What happens next is not unlike Sophie Lennon’s career-suicide Miss Julie performance (laughter, shmafter; the play closed the next day). Because it’s a 1960 audience and gay innuendo isn’t common knowledge yet, a clueless Midge wins over the Apollo crowd by doing a character assassination of Shy. She makes jokes about meeting him in the ladies’ room and about his flamboyant nature (complete with mentions of his closet) and, oh yeah, MAKES A FRIGGIN’ JUDY GARLAND REFERENCE. She manages to totally out Shy in her set (at least to 2019 viewers), and since everyone is laughing their asses off, she saunters out of the theater a triumphant woman, even paying a giddy visit to her old-but-new-again Upper West Side apartment.
But when she shows up on the airport tarmac the following evening, Reggie informs her and Susie that Mrs. Maisel has been fired from the tour. To his credit, Reggie takes some of the blame for encouraging Midge to talk about Shy in her set, because he didn’t know that she knew Shy is gay. Even though he’s been hardened by this business, he comes off as genuinely upset; there are tears in his eyes (though maybe this is just an aftereffect of Sterling K. Brown’s four seasons on This Is Us; crying just may be second nature by now). It doesn’t matter that no one in the Apollo audience got Midge’s references — Shy got them. “They hit too close to home,” Reggie says. I have no doubt that Midge meant no harm toward Shy, but that’s what makes this such an important lesson: There are serious consequences to this kind of naïveté, which means Midge has become a liability.
Having missed Midge’s Apollo set, Susie is desperately trying to get some answers from both her client and Reggie. When Reggie explains that Midge made a joke about “Judy Garland shoes,” Susie looks like she’s about to melt into a puddle like Garland’s Wizard of Oz co-star. (Since Susie got the allusion immediately, does this mean the show is finally moving closer toward addressing her sexuality?) Earlier in the episode, Reggie cautioned Susie about the dangers of not remaining objective in her role as a manager, and said there’s going to be some hard stuff ahead. This is exactly what he’s talking about. Even if Midge hadn’t outed her boss, showbiz is a cruel, volatile beast, populated with mercurial figures like Shy Baldwin. (There’s also an annoying loophole here: Midge and Susie, for some reason, didn’t sign their new contract, thus making it void and allowing Shy and Reggie to kick them off the tour without fear of legal recourse.)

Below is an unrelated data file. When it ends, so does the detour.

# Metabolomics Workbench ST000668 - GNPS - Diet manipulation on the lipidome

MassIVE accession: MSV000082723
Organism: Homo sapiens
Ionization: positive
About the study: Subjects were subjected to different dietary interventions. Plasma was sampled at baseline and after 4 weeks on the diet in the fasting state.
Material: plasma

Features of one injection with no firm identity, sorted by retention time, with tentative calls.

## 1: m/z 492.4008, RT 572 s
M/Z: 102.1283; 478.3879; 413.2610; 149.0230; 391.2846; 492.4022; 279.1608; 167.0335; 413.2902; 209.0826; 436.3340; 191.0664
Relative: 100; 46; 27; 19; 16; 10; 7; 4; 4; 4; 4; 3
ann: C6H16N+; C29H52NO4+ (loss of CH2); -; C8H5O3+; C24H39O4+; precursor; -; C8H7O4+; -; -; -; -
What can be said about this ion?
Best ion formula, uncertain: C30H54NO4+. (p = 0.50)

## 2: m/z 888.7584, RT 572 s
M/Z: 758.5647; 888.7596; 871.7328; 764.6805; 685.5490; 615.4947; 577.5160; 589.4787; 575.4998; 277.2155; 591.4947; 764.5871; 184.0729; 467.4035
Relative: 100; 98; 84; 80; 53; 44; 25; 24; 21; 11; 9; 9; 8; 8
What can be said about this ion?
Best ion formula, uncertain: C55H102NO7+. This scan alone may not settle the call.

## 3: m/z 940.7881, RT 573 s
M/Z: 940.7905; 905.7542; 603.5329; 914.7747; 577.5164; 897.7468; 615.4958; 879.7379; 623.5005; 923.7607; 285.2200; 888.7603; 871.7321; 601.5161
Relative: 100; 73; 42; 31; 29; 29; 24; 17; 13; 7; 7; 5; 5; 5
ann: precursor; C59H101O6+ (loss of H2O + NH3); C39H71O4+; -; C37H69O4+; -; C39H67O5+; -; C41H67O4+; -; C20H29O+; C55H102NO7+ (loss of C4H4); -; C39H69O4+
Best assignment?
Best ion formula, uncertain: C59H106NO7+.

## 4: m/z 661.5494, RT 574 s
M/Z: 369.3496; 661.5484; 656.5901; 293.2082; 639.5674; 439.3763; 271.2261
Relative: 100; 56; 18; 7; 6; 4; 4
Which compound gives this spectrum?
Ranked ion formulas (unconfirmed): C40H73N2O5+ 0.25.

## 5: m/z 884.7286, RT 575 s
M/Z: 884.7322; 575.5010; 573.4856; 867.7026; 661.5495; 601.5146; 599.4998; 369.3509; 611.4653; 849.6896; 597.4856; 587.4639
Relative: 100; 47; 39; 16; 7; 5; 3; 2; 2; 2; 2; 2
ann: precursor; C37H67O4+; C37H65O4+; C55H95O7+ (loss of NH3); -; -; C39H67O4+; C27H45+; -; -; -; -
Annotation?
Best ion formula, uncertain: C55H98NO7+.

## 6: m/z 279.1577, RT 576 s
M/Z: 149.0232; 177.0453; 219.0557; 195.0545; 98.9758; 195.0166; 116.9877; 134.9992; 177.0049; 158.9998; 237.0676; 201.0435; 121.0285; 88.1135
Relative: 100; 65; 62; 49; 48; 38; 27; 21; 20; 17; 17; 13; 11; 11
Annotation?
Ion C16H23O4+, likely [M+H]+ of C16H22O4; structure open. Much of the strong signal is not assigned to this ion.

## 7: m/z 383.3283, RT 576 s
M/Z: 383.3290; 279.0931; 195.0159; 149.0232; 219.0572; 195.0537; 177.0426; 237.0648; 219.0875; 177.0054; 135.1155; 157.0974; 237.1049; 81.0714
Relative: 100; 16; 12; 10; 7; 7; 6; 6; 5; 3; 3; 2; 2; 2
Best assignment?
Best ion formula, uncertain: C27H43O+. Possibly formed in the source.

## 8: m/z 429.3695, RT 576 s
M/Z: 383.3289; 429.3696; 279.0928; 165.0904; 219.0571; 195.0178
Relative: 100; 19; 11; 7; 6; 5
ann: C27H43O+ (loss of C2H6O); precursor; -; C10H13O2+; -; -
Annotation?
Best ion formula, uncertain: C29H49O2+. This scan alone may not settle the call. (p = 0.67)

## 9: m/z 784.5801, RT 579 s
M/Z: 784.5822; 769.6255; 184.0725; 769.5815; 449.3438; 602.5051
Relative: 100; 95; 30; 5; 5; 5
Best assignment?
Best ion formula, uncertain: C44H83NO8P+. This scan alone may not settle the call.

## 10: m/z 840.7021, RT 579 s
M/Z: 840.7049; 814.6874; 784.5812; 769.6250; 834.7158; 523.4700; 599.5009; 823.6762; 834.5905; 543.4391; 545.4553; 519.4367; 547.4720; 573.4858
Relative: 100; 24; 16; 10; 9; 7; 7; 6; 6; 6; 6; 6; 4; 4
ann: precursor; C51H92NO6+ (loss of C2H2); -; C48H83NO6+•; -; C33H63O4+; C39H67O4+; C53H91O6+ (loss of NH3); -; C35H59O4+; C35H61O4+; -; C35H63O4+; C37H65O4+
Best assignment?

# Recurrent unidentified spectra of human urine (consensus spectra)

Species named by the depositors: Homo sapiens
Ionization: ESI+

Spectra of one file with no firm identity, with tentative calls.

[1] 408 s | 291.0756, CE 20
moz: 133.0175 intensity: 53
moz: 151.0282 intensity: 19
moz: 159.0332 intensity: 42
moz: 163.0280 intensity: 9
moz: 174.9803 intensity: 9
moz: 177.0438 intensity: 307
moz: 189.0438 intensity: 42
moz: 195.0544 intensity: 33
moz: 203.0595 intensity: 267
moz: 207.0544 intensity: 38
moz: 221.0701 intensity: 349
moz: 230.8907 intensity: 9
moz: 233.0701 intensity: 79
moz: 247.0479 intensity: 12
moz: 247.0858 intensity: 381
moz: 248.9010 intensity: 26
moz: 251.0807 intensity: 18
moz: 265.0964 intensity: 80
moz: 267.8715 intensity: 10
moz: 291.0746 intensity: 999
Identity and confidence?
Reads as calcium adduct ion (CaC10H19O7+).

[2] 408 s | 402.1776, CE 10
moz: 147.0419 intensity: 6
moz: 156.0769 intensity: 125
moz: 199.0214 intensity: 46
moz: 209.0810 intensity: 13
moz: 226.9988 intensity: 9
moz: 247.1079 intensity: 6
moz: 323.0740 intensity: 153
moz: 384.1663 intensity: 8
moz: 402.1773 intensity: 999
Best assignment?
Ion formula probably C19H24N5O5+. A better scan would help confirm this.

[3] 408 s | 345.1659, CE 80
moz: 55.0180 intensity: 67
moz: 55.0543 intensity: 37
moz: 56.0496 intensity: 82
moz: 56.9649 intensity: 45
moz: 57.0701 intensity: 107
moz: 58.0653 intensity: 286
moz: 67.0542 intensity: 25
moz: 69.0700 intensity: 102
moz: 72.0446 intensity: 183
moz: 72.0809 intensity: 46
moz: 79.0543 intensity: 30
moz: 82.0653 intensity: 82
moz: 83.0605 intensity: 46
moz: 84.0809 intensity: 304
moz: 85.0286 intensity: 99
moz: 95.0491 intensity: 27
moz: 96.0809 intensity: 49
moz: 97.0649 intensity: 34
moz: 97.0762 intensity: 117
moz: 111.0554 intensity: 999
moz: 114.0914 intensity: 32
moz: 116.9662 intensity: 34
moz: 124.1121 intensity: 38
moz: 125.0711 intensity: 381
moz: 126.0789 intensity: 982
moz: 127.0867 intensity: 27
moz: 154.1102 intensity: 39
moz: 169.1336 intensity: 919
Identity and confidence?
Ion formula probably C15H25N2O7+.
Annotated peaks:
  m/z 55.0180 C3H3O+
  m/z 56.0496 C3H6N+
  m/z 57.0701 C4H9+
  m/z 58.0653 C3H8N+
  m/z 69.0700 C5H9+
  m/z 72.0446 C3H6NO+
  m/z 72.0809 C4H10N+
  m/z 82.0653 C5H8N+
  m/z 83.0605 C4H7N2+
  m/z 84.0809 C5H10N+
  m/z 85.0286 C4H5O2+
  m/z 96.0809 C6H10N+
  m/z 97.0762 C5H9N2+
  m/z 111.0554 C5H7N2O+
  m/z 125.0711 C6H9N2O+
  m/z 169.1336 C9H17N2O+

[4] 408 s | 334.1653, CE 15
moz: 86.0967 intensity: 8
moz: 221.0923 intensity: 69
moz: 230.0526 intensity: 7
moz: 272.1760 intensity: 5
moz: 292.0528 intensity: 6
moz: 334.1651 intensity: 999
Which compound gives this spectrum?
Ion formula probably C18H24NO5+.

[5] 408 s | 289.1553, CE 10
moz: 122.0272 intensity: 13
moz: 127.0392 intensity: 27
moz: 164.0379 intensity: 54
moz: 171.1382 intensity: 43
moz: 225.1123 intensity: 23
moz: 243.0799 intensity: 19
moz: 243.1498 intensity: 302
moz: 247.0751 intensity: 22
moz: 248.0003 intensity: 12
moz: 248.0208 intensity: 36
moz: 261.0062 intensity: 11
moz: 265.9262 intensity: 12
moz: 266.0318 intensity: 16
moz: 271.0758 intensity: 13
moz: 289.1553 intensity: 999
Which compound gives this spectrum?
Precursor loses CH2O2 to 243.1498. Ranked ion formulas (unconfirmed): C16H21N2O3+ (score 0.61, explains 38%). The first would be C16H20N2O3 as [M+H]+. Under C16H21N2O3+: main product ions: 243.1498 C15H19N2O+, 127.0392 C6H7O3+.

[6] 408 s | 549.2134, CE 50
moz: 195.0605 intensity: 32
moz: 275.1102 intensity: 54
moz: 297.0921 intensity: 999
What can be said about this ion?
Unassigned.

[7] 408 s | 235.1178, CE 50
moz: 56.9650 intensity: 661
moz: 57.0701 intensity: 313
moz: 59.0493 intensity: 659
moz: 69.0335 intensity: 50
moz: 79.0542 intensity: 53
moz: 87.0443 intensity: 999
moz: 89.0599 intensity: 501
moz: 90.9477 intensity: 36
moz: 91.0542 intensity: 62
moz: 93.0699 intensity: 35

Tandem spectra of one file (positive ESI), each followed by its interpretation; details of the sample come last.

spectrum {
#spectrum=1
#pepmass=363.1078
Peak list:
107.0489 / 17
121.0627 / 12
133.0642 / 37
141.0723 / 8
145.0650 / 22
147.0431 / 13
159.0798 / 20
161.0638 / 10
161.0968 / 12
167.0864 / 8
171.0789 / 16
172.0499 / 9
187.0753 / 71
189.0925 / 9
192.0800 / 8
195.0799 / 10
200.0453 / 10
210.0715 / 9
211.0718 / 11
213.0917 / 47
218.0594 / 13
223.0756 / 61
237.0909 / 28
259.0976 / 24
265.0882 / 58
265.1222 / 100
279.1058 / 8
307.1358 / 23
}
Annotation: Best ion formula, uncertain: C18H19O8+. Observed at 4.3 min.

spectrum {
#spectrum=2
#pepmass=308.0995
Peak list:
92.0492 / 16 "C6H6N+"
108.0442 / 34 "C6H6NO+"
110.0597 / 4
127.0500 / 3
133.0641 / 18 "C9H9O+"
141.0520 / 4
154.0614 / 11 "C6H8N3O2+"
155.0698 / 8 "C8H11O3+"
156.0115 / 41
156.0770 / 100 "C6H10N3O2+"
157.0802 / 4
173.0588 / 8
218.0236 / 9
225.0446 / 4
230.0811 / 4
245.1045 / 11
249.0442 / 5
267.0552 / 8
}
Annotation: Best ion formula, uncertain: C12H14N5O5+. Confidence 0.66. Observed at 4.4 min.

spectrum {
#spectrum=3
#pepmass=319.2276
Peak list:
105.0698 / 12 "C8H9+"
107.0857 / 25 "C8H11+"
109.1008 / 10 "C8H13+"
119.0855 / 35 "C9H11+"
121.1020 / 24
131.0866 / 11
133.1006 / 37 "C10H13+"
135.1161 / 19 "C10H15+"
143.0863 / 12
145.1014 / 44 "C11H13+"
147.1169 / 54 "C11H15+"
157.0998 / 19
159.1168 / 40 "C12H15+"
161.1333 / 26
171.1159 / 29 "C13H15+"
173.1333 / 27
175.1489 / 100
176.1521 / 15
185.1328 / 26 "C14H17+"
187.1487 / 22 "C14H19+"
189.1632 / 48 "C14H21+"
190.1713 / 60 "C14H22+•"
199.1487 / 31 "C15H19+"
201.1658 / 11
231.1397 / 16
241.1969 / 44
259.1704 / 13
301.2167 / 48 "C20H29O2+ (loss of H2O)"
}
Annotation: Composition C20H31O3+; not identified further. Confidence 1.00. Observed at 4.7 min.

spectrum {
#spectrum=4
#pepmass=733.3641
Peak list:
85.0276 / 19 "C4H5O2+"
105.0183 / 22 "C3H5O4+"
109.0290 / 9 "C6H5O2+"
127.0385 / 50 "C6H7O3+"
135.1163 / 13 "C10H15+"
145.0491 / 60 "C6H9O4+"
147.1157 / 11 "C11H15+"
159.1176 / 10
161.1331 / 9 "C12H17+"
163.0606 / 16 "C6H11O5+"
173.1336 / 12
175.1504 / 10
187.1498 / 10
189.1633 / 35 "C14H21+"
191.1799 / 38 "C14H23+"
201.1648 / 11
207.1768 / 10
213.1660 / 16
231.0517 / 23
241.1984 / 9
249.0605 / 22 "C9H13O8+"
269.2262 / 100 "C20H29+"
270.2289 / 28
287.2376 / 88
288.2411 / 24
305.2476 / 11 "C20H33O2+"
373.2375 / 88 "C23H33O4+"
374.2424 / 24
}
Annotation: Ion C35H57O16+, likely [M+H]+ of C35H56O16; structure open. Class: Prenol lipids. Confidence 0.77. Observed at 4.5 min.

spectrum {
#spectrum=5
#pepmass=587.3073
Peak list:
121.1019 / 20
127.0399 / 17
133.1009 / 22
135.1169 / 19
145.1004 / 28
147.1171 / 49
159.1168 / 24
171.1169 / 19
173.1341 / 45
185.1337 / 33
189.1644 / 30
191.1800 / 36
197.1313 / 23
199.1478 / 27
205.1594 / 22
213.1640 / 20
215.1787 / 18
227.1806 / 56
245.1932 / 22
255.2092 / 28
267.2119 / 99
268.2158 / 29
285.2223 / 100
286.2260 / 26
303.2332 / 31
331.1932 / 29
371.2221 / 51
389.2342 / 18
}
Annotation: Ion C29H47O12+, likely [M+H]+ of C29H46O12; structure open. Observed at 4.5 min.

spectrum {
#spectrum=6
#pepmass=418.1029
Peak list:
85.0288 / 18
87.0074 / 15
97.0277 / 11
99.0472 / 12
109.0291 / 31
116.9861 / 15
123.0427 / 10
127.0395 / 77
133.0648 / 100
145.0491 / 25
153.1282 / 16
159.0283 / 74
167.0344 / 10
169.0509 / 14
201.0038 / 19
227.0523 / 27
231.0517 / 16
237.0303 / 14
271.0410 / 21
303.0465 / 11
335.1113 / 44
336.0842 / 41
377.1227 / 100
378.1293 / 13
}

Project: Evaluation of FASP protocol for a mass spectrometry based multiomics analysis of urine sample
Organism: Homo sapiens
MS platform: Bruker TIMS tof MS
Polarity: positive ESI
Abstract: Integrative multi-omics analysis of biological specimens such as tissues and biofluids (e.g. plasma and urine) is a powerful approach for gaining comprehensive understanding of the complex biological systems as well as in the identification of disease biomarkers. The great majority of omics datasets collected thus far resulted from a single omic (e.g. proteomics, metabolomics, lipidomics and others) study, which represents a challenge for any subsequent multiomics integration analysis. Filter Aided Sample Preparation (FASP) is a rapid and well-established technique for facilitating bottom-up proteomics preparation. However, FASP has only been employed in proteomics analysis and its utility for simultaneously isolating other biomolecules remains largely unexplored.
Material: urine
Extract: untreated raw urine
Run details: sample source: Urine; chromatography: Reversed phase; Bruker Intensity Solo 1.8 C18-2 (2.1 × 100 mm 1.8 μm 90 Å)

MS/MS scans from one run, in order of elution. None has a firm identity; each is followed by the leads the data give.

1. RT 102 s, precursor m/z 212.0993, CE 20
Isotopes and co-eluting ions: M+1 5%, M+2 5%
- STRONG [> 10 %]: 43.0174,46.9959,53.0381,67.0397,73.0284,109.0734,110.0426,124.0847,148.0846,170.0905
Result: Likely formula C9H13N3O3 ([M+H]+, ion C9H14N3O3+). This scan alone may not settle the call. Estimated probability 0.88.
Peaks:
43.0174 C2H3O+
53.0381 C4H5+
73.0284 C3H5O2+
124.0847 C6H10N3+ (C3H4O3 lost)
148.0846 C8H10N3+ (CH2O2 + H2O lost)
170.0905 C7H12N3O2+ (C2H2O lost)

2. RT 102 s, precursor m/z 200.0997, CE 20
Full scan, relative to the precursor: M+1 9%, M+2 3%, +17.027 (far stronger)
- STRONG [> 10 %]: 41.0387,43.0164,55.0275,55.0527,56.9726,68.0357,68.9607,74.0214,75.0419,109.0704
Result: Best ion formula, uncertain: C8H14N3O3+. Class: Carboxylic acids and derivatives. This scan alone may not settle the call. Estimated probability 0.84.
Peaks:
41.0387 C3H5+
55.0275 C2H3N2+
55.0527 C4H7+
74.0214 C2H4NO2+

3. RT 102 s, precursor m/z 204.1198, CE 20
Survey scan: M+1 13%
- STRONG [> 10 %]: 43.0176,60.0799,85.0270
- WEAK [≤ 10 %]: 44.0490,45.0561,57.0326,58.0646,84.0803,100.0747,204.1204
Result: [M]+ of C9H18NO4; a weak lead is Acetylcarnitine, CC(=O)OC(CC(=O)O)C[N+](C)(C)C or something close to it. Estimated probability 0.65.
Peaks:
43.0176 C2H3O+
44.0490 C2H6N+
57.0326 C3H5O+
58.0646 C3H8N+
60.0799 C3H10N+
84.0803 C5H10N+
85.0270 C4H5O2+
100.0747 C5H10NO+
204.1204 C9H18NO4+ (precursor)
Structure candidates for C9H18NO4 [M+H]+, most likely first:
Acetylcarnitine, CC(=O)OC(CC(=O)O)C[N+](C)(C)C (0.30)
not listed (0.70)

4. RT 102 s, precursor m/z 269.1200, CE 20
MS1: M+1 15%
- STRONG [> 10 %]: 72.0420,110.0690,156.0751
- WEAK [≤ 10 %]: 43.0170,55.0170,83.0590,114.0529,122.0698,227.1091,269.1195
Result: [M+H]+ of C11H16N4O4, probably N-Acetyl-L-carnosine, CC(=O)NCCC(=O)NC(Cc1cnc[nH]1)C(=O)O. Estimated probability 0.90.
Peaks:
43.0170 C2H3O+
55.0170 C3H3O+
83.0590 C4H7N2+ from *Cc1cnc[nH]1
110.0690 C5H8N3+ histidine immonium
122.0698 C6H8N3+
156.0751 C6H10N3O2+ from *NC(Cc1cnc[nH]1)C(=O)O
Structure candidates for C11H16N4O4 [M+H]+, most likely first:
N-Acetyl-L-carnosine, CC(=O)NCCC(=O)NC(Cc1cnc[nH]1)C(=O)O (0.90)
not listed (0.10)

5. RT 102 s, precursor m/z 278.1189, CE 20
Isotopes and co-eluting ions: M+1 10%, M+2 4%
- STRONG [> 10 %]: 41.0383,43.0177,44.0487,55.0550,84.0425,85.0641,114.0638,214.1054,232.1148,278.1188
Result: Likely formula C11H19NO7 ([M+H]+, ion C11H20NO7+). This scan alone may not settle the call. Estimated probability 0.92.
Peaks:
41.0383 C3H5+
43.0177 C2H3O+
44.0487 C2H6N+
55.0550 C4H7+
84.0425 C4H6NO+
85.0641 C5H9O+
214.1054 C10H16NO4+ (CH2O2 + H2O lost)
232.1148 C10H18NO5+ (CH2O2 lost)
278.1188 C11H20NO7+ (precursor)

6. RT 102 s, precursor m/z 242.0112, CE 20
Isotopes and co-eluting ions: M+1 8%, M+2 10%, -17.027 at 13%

In the midst of this devastating blow, Reggie leaves a crying Susie with a glimmer of hope: “Susie, you’re gonna be right where I am someday. You’ll see.” It’s a bleak thought, but I’m interpreting it to mean that even Reggie knows Midge and Susie will not only bounce back from this but will succeed to such a level that, one day, Susie will have to make this kind of harsh decision too.
For now, Susie knows the best thing to do is to comfort her client. Instead of yelling at a shattered Midge, she just hugs her and promises everything is going to be okay.
Yeah, I’m not so sure it will be. Because what Midge doesn’t know is that Susie has gambled away all of the money she was going to use as a down payment on her old apartment (though I’m doubtful Midge could still take ownership now, considering that her collateral — her contract with Shy — is null and void). Per Susie’s latest plan, the insurance money she collects by committing arson (she burns down her dead mother’s house) will allow her to replenish Midge’s earnings. But (a) there’s no guarantee that will happen, and (b) it doesn’t take away the from the fact that Susie betrayed Midge in the most unforgivable way. Midge is definitely going to find out about this next season — she’s gonna wonder why the hell Joel, who is STILL TECHNICALLY HER HUSBAND — is managing her money all of a sudden.
If you thought Susie managing Sophie Lennon was the worst thing to happen to Smidge, then I think we’re all in for a rude awakening in season four.
More Maisel Musings
• I am so glad the Palladinos read my recaps from last season. I wanted so badly to see Shy Baldwin, Moms Mabley, and Midge Maisel at the Apollo worked into this show.
• As much as I love Elvis Costello’s “(What’s So Funny ’Bout) Peace Love and Understanding,” it was lazy song choice. Especially after Billions used it for its season finale too.